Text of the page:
Great managers have always been the secret weapon of their organizations. These managers make sure their team feels appreciated, both individually and collectively. Successful managers look for fun team activities to keep morale high!

Remote teams can be frustrated when organizations do things the same way after a better way is found. Team members want to be heard, and their ideas acted on a quickly as reasonable.

Share and refresh your evolving vision

Leaders need to share their visions of their organization as time goes on. Many new team members have been hired but have not been onboarded in a typical way. The mission, vision, and values of your organization are the backbone of your culture.

A simple way of doing this is through an onboarding call or, my favorite, public recognition for new team members during larger team meetings. Its easy to send out a card, coffee mug, or T-shirt to new team members to make them feel part of your team.

Remote team members support each other

I’ve had several interesting conversations with team members about how connected they feel to one or two other team members. They share how these individuals show genuine concern for them as a person. A good manager can build stronger relationships with their teams simply by asking about their lives outside of work, such as their families, children, or outside interests.

Personal and professional lives blend together

The pandemic has blended personal and professional forever. I’ve been in many of my clients’ homes virtually and they have been in mine. Good leaders can bond around the challenges as well as finding unique ways to celebrate the team’s victories in memorable ways. Lighten up, we’re all human.

Celebrate learning and growth regularly

Finally, celebrate learning as part of the journey. Take time to congratulate people on how they are learning new things. When someone achieves a milestone, a card and little gift can keep morale high on your remote teams.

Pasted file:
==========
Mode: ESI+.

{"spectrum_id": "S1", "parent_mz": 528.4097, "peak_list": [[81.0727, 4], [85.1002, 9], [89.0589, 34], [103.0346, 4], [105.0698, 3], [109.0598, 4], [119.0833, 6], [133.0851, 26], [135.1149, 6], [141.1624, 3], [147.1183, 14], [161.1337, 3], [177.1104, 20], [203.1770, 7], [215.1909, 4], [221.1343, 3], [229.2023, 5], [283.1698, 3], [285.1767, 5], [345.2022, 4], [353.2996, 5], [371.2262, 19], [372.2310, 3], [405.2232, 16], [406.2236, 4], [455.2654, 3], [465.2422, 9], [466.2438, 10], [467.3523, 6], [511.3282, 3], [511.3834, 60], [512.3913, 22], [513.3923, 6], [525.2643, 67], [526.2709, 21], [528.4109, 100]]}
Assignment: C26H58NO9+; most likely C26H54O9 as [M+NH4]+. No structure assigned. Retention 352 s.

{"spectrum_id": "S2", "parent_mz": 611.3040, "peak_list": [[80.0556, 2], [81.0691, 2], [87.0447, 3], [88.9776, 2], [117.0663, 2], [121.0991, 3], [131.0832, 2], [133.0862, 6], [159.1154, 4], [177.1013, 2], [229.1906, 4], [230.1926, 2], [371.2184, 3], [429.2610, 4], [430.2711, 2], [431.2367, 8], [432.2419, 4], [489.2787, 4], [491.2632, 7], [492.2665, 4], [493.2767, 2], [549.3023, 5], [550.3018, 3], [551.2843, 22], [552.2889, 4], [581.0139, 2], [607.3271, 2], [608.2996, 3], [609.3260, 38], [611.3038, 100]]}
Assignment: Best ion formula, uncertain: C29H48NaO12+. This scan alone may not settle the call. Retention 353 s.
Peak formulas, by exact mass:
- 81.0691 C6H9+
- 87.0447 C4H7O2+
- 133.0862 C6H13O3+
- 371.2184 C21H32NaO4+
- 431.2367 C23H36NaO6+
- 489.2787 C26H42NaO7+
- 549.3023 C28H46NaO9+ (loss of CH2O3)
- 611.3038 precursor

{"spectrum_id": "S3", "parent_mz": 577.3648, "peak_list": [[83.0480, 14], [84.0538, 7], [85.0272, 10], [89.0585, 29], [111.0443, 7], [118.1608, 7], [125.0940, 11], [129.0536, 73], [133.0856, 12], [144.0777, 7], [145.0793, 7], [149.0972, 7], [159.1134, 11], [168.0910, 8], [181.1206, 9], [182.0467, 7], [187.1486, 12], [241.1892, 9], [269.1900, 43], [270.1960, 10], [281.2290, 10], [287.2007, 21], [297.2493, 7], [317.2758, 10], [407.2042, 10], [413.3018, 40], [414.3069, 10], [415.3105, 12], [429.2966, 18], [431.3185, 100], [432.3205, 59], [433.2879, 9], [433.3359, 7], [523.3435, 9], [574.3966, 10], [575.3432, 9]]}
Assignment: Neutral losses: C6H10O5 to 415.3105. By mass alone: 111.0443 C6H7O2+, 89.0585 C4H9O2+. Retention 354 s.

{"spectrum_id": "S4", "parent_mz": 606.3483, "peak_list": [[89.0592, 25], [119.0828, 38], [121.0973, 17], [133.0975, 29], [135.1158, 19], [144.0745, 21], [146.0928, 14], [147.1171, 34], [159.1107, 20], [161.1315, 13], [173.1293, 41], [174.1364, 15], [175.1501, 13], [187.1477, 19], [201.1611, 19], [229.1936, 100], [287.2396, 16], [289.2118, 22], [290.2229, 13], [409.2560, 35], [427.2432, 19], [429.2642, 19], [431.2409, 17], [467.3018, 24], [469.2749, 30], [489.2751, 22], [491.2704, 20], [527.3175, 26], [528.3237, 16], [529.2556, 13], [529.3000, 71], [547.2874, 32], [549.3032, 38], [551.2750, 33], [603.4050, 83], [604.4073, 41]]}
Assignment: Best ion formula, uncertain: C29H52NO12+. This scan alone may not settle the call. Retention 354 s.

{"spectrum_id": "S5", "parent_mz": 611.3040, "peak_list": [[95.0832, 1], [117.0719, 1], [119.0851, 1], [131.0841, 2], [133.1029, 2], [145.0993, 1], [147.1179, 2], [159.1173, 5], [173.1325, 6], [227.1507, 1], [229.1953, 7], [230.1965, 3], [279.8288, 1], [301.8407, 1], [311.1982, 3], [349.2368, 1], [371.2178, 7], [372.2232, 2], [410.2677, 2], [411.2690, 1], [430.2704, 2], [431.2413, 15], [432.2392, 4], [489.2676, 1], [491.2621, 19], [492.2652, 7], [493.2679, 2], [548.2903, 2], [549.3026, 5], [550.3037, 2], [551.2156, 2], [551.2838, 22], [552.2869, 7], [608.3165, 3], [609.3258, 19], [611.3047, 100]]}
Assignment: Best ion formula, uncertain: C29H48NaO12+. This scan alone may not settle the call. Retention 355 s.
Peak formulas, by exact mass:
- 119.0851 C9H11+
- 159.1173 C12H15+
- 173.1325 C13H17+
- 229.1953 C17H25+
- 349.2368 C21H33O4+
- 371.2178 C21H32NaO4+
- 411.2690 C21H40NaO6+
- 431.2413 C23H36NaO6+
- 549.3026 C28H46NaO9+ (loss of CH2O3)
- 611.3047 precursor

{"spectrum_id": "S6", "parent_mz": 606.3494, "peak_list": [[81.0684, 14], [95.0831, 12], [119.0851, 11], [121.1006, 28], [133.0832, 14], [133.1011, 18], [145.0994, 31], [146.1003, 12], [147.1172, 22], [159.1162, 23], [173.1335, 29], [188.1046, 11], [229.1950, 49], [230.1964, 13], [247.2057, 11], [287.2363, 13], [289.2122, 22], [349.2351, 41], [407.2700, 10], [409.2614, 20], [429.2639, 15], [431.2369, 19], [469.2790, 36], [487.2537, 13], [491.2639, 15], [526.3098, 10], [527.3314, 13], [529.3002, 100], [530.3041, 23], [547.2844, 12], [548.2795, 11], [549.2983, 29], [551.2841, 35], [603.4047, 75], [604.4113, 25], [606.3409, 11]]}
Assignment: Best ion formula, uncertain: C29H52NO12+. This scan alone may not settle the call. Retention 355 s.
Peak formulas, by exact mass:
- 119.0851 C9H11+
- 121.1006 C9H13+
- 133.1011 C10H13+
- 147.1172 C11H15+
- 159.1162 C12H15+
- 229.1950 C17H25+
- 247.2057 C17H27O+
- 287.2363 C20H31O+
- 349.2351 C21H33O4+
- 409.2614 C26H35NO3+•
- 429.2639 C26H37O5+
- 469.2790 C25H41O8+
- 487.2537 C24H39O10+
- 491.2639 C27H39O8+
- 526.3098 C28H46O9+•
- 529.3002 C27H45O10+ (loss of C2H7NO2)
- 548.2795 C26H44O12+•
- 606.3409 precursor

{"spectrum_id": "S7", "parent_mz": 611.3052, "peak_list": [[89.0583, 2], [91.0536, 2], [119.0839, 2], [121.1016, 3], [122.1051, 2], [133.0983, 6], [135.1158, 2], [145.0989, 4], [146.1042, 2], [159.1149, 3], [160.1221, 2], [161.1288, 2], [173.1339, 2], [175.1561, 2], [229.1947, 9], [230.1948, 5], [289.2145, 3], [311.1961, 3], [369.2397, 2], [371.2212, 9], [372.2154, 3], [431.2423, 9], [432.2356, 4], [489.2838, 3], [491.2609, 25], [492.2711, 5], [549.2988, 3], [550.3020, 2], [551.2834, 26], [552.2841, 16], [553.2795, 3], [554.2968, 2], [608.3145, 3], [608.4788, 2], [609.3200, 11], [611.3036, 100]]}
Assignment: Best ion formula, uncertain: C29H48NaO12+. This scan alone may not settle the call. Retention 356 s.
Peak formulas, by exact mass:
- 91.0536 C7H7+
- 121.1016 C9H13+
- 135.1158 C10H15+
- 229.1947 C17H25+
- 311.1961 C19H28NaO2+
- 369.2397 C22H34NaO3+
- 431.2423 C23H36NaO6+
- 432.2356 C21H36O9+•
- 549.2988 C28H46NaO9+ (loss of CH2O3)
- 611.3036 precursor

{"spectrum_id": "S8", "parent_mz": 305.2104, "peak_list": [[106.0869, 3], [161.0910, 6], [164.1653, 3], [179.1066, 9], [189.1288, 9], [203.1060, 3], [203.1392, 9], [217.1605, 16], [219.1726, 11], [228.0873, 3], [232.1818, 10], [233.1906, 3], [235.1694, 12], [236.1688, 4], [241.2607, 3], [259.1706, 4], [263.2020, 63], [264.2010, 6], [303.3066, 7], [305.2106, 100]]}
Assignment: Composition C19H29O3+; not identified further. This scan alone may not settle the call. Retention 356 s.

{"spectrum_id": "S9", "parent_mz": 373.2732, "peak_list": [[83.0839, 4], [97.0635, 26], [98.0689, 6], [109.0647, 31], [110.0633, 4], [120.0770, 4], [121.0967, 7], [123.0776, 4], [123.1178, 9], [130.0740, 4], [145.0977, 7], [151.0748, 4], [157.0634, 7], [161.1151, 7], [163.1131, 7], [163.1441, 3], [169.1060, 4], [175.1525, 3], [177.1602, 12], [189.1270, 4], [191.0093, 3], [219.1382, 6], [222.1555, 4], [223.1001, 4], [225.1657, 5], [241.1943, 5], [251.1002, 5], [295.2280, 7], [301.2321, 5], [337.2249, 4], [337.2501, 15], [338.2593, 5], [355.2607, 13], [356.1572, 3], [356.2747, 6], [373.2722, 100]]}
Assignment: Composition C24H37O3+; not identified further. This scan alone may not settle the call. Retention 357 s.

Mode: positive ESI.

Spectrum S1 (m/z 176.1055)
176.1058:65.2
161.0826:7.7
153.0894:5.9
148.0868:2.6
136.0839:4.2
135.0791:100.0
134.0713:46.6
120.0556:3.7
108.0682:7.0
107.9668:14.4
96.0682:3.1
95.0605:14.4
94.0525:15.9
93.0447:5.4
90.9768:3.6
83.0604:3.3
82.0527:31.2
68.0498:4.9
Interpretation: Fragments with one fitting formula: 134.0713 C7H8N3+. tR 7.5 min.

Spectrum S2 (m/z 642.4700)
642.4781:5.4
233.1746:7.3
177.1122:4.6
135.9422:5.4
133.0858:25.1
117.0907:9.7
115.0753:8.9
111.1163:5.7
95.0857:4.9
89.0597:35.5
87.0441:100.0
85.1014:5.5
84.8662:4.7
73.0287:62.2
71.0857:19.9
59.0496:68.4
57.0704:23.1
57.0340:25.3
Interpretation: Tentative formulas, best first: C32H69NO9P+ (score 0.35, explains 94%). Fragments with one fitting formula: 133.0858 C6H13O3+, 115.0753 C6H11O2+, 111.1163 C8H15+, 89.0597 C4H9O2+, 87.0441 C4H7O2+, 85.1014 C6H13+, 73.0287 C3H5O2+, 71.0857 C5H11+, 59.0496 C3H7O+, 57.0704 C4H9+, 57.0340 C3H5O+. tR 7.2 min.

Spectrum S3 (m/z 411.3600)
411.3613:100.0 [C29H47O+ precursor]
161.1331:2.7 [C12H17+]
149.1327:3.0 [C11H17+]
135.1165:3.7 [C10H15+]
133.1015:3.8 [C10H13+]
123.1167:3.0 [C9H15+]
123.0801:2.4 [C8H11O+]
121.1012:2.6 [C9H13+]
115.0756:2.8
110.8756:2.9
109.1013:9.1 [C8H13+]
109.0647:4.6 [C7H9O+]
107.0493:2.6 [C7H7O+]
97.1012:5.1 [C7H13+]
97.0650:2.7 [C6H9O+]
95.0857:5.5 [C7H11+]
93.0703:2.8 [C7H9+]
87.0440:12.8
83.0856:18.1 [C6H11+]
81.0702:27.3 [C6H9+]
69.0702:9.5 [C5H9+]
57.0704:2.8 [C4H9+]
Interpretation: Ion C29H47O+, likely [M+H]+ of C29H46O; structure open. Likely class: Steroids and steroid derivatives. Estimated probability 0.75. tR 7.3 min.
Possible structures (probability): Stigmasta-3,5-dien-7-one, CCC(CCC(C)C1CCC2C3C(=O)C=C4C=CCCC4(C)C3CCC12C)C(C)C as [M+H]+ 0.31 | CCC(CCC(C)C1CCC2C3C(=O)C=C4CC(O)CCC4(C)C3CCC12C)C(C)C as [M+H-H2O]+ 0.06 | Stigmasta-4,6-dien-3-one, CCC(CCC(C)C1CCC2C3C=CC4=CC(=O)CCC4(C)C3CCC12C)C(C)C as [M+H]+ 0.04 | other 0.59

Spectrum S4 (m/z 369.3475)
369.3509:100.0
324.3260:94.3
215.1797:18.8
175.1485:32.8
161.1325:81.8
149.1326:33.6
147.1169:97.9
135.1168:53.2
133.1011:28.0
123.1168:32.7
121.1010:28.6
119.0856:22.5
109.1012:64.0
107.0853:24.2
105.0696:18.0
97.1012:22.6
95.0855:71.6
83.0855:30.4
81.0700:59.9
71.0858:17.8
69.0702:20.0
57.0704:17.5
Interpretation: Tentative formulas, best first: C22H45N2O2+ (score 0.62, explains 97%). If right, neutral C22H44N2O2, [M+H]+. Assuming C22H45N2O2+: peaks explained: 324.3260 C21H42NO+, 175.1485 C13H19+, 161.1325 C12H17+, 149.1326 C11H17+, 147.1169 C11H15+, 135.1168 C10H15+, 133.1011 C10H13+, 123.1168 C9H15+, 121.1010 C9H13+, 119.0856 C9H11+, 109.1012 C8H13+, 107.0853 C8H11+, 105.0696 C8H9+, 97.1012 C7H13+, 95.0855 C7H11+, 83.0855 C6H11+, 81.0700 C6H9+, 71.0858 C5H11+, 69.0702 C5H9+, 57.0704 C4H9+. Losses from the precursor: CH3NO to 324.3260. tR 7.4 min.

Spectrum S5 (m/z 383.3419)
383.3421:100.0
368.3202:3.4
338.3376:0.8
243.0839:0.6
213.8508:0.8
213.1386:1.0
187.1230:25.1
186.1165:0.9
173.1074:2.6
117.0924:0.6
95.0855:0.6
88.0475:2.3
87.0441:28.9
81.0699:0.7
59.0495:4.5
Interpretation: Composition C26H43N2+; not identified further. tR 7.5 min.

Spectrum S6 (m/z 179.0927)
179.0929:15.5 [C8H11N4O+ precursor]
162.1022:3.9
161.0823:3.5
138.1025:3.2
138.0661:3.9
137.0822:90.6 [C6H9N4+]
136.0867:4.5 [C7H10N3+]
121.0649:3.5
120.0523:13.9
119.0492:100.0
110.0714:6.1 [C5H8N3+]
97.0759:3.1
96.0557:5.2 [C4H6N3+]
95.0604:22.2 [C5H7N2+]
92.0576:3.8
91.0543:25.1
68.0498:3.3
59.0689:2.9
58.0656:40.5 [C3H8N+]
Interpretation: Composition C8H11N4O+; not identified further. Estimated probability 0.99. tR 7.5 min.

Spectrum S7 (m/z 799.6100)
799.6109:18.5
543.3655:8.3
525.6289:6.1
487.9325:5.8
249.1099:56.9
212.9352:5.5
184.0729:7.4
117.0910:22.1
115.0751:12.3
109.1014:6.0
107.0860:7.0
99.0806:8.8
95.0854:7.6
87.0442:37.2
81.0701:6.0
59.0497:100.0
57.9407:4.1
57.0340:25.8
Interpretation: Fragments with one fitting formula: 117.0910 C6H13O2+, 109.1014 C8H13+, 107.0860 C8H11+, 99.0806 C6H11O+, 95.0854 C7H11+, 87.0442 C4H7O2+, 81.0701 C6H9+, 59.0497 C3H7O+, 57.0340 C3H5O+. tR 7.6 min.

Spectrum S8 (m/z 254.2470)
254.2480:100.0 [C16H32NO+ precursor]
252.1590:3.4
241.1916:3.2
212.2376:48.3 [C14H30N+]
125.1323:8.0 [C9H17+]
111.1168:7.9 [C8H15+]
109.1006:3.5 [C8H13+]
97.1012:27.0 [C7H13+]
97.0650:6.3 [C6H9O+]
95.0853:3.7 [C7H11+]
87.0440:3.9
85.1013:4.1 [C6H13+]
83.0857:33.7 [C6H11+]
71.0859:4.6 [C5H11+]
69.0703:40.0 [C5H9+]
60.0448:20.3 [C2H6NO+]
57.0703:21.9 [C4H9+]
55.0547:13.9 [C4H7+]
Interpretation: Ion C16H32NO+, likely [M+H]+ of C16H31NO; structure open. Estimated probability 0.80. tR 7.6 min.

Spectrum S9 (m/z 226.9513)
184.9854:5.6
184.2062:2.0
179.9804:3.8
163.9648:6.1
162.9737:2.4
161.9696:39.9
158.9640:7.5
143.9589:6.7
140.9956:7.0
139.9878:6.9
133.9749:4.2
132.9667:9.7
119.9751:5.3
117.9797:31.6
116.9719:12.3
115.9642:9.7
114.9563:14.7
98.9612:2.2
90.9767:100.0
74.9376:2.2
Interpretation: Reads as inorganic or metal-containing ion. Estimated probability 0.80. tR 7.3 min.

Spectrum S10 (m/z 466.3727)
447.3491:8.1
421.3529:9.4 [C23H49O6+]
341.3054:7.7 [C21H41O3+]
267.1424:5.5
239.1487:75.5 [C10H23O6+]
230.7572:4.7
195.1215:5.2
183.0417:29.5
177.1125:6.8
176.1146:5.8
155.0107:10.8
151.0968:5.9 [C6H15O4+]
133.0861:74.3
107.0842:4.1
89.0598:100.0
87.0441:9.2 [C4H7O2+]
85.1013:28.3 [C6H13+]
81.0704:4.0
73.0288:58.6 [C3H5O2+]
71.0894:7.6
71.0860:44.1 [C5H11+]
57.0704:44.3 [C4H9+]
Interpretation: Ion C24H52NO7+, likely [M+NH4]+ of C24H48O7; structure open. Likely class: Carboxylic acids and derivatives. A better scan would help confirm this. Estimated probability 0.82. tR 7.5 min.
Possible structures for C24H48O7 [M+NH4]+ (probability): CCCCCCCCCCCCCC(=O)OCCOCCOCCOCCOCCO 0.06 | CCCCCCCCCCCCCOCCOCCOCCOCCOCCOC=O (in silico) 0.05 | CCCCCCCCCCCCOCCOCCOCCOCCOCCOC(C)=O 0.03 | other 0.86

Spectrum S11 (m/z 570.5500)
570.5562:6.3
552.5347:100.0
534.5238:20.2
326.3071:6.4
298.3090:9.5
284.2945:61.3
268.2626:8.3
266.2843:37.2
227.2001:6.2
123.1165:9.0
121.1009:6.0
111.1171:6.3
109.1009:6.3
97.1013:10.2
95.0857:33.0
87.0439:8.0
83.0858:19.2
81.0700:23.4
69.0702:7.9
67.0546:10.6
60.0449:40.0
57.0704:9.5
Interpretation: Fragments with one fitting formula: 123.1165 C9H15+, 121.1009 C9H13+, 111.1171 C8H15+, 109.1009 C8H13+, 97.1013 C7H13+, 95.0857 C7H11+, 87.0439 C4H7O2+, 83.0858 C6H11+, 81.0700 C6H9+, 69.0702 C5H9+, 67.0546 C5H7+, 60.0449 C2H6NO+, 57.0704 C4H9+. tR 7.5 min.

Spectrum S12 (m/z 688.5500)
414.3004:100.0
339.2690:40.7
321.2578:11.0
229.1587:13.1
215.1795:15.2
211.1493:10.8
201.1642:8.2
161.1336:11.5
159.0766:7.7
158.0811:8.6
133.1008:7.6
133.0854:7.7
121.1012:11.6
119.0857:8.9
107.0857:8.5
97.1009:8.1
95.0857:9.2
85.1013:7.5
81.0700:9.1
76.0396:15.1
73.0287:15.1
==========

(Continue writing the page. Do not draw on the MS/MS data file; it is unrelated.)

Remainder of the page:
Want to learn more about building great remote team?  Google Research Reveals 7 Secrets of Successful Remote Teams written by Gustavo Razzetti.

When we look back on 2020, lean into the positive and let the negative slip away. If you help people grow during the challenging times they will stick around for the good times. 

If you’d like to talk about building your high performing team, contact me at tbraden@marketleadership.net!

See you next week.

About the Author

Tripp Braden partners with entrepreneurs and senior executives on their high engagement C-Suite communication and content marketing strategies. He believes client education is the best way of building trust and long term sustainable growth. His consulting practice focuses on second stage entrepreneurs, technology organizations, and senior level business executives. Tripp partners with clients to develop high impact C-Suite communication and account based marketing strategies. If you’re interested in learning more, contact Tripp at tbraden@marketleadership.net or send him an invite on LinkedIn. You can find Tripp’s business growth blog at Market Leadership Journal.

Tripp Braden – who has written posts on Empowering Serving Leaders.